The plaque honors Charles Pierce, the Barefoot Mailman.
Tim Stepien/The Coastal Star
By Lucy Lazarony
Boca Raton Community Middle School teacher Susan Oyer teaches her students to do much more than just crack the books.
For the past three years, her students have raised money to plant trees in Haiti and dig water wells in Africa.
Oyer, a descendant of legendary Barefoot Mailman Charlie Pierce and daughter of former Boynton Beach Mayor Harvey E. Oyer Jr., is teaching her students to be global citizens.
“Social responsibility may not be in the curriculum, but it is an important skill I try to instill every year,” says Oyer, who teaches civics, economics and American history.
To raise the money to plant trees, Oyer and her seventh- and eighth-graders sold wristbands with tree-friendly slogans that the students came up with like “Just Tree It” and “Grow Green.”
Through their Earth Day 2014, 2015 and 2016 projects, Oyer and her students raised $400, $1,500 and $1,400 — enough money to plant 6,200 trees, 3,000 trees in Haiti alone.
Oyer, who lives in Boynton Beach, and her students choose Haiti as a recipient for so many trees “because Haiti is our neighbor, was listed as a treeless nation by the U.N. in 2000, and Americans help their neighbors when in need. Being a good neighbor and helping Haiti helps us all. Beyond reducing global warming and climate change, the trees improve the quality of life and reduce soil erosion for their people.”
Last fall, Oyer’s classes joined with students from Boca Middle School’s student government to sell pasta shaped like logos from various colleges to raise money to dig water wells in Africa. That effort raised $1,800.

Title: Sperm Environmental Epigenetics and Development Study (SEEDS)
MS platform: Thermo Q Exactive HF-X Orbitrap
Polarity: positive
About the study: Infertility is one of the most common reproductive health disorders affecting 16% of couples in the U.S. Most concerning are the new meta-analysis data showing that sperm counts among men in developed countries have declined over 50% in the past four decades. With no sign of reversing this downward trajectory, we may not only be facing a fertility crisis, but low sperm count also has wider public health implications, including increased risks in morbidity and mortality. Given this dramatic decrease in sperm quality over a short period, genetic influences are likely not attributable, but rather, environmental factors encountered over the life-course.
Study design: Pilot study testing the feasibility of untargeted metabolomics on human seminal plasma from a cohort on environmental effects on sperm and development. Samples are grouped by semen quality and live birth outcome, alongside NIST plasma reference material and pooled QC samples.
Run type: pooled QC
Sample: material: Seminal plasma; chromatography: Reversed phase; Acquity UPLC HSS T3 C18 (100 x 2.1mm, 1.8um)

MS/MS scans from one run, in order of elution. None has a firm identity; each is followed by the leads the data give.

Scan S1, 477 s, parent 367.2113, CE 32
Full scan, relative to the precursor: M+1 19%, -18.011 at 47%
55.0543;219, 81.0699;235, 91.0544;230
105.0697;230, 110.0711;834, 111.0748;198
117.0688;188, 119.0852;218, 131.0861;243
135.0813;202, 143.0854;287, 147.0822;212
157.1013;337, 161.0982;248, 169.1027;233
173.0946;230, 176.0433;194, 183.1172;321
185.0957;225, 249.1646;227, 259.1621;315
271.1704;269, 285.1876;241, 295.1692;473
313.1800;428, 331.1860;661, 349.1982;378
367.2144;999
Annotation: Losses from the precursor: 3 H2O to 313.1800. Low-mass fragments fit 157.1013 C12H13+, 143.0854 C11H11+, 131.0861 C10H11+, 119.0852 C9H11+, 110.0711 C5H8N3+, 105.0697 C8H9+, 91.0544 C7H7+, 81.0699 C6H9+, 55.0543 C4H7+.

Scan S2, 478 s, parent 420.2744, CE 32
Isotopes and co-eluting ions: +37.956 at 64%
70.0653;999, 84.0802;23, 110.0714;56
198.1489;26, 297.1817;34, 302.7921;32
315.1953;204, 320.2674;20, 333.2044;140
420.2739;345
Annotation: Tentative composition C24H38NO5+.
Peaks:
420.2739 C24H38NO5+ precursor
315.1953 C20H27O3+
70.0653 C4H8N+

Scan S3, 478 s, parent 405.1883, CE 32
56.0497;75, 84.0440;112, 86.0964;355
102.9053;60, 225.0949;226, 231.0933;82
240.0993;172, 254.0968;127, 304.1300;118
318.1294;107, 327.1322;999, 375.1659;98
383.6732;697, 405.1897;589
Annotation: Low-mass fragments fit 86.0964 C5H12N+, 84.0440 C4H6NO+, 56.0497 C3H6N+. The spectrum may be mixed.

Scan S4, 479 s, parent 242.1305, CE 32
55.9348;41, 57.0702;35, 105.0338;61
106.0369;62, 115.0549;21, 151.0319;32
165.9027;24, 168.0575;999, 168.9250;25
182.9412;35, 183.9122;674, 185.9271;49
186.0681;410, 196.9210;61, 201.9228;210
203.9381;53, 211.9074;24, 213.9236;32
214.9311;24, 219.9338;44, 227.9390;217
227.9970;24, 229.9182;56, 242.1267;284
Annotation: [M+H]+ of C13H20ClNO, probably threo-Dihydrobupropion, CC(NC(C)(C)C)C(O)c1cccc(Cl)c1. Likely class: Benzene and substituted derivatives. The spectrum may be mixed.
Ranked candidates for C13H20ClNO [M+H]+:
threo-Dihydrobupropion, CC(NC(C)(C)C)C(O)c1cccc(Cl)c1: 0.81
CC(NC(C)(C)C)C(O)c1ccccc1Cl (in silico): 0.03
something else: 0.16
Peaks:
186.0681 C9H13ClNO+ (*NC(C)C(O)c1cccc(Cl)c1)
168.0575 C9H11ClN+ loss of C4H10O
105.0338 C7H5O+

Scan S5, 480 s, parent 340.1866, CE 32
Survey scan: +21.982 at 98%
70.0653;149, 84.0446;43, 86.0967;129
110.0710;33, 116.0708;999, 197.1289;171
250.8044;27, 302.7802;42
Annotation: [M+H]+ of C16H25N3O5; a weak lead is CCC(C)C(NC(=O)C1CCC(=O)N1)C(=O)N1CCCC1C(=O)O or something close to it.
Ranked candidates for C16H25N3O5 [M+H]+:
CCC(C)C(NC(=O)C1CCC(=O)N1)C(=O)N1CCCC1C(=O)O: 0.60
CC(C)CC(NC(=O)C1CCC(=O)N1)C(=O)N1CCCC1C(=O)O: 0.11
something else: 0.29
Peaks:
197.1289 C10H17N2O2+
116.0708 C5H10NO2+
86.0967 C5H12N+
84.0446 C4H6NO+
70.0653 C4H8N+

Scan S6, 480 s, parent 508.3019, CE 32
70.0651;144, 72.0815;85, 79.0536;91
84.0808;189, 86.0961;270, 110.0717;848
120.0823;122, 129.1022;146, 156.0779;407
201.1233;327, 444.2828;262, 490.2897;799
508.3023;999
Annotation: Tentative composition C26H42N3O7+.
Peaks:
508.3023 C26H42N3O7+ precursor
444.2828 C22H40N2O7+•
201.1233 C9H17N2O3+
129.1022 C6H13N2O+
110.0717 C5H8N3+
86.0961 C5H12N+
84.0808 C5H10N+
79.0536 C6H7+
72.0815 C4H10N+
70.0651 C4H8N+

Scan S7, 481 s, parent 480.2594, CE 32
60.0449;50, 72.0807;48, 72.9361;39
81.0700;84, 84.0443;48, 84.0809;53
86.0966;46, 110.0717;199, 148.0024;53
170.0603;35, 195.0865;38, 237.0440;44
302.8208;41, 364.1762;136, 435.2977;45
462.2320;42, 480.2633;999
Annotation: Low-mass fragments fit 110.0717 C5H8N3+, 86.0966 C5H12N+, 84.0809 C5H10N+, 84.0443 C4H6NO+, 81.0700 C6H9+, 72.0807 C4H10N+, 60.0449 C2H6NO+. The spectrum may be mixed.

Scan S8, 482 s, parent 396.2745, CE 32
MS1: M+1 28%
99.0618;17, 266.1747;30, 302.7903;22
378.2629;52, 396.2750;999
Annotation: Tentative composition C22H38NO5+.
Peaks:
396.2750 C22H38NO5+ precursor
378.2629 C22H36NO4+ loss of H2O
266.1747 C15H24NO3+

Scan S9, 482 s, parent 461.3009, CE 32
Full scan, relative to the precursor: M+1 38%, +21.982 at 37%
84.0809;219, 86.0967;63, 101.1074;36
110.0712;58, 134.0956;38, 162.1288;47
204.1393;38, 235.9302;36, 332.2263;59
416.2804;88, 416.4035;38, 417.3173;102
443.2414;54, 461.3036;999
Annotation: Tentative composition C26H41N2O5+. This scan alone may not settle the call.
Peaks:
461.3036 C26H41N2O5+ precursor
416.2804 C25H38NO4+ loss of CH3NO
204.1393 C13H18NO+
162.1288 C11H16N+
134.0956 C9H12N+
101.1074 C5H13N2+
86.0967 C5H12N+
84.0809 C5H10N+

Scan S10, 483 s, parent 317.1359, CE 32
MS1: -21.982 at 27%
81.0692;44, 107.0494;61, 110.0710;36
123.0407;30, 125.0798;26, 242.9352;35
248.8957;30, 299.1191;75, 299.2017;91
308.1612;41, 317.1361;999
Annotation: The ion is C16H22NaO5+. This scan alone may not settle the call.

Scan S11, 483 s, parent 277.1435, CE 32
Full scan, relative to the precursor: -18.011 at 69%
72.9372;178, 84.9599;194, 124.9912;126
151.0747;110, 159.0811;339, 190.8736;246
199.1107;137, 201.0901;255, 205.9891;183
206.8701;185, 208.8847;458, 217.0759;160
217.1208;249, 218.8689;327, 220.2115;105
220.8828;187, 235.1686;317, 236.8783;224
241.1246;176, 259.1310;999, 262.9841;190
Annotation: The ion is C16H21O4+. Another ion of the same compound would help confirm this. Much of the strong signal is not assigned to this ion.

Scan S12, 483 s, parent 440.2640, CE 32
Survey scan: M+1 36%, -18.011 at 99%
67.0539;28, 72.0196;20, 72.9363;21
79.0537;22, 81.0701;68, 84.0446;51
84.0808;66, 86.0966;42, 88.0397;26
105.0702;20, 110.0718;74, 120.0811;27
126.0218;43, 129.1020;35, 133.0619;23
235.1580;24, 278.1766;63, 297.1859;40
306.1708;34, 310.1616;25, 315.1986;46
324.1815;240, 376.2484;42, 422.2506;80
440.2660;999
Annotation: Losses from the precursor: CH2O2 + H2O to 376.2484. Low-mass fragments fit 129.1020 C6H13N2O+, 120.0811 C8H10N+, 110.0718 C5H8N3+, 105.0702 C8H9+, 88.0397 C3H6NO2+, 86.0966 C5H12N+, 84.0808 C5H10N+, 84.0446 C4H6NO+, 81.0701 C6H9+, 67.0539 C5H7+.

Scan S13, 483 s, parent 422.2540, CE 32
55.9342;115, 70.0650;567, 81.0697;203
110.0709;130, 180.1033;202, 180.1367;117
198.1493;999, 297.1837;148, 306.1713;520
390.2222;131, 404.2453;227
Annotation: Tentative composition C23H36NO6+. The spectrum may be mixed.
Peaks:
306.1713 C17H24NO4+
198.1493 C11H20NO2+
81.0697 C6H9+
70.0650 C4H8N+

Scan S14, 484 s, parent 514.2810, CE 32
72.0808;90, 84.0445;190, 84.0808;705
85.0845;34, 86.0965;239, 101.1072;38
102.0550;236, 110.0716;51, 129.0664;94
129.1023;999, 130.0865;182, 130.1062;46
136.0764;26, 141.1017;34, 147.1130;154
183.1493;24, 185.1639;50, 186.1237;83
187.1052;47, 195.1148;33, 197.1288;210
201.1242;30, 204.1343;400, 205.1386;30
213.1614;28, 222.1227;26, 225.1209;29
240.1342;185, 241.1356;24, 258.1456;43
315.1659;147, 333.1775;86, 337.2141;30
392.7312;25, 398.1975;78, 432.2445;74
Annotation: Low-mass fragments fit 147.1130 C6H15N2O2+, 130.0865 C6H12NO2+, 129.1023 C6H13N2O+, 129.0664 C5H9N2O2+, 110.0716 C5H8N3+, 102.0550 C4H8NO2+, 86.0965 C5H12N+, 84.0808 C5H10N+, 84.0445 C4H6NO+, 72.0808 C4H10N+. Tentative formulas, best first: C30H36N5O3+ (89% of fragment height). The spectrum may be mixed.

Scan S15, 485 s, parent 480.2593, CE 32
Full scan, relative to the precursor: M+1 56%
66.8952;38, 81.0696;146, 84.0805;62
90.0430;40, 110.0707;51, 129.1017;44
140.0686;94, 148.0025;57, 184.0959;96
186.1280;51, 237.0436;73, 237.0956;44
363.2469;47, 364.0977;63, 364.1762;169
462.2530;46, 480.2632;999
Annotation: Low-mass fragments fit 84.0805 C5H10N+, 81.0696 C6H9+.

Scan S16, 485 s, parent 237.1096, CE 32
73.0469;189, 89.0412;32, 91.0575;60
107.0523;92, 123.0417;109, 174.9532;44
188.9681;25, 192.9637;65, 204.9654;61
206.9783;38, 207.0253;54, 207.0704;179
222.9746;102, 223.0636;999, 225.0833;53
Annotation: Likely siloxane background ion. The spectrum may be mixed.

“Water is essential to life. Living in South Florida we are all aware of the importance of a fresh, clean water supply. We are lucky to have the Everglades,” says Oyer, who has been teaching for 18 years. “There is a lot of water in Africa; it is just deep underground.”
To put all the students’ hard work and money raised into action, Oyer works with Julian Lennon’s foundation.
“Almost all of the funds have gone to Julian Lennon’s White Feather Foundation,” Oyer says. “I love the transparency of the foundation and the fact no donated money goes to administrative costs. So 100 percent of the funds go exactly where you want them to go and you get updates on the impact of your donations.”
Oyer, who is also president and founder of the St. George’s Society of Palm Beach (a nonprofit that supports local and English charities promoting positive exchanges between Palm Beach County and England), calls herself “a big environmentalist.”
“We have a responsibility to our planet. We have a responsibility to future generations to leave this world as great as we found it,” says Oyer. “Someone better step up and make a difference.”
She says she gets her let’s-do-something-about-this drive from her father, who died in 2010.
“I had a dad who was a mayor and on city commission and on every possible thing you could be on,” Oyer says. “There’s no being in my family and not making a difference.”
Making a difference is why Oyer, who declined to share her age, steps into a classroom and teaches.
“The world will be a better place because I went to work (today),” Oyer says. “I’m big on that. That’s why I became a teacher.”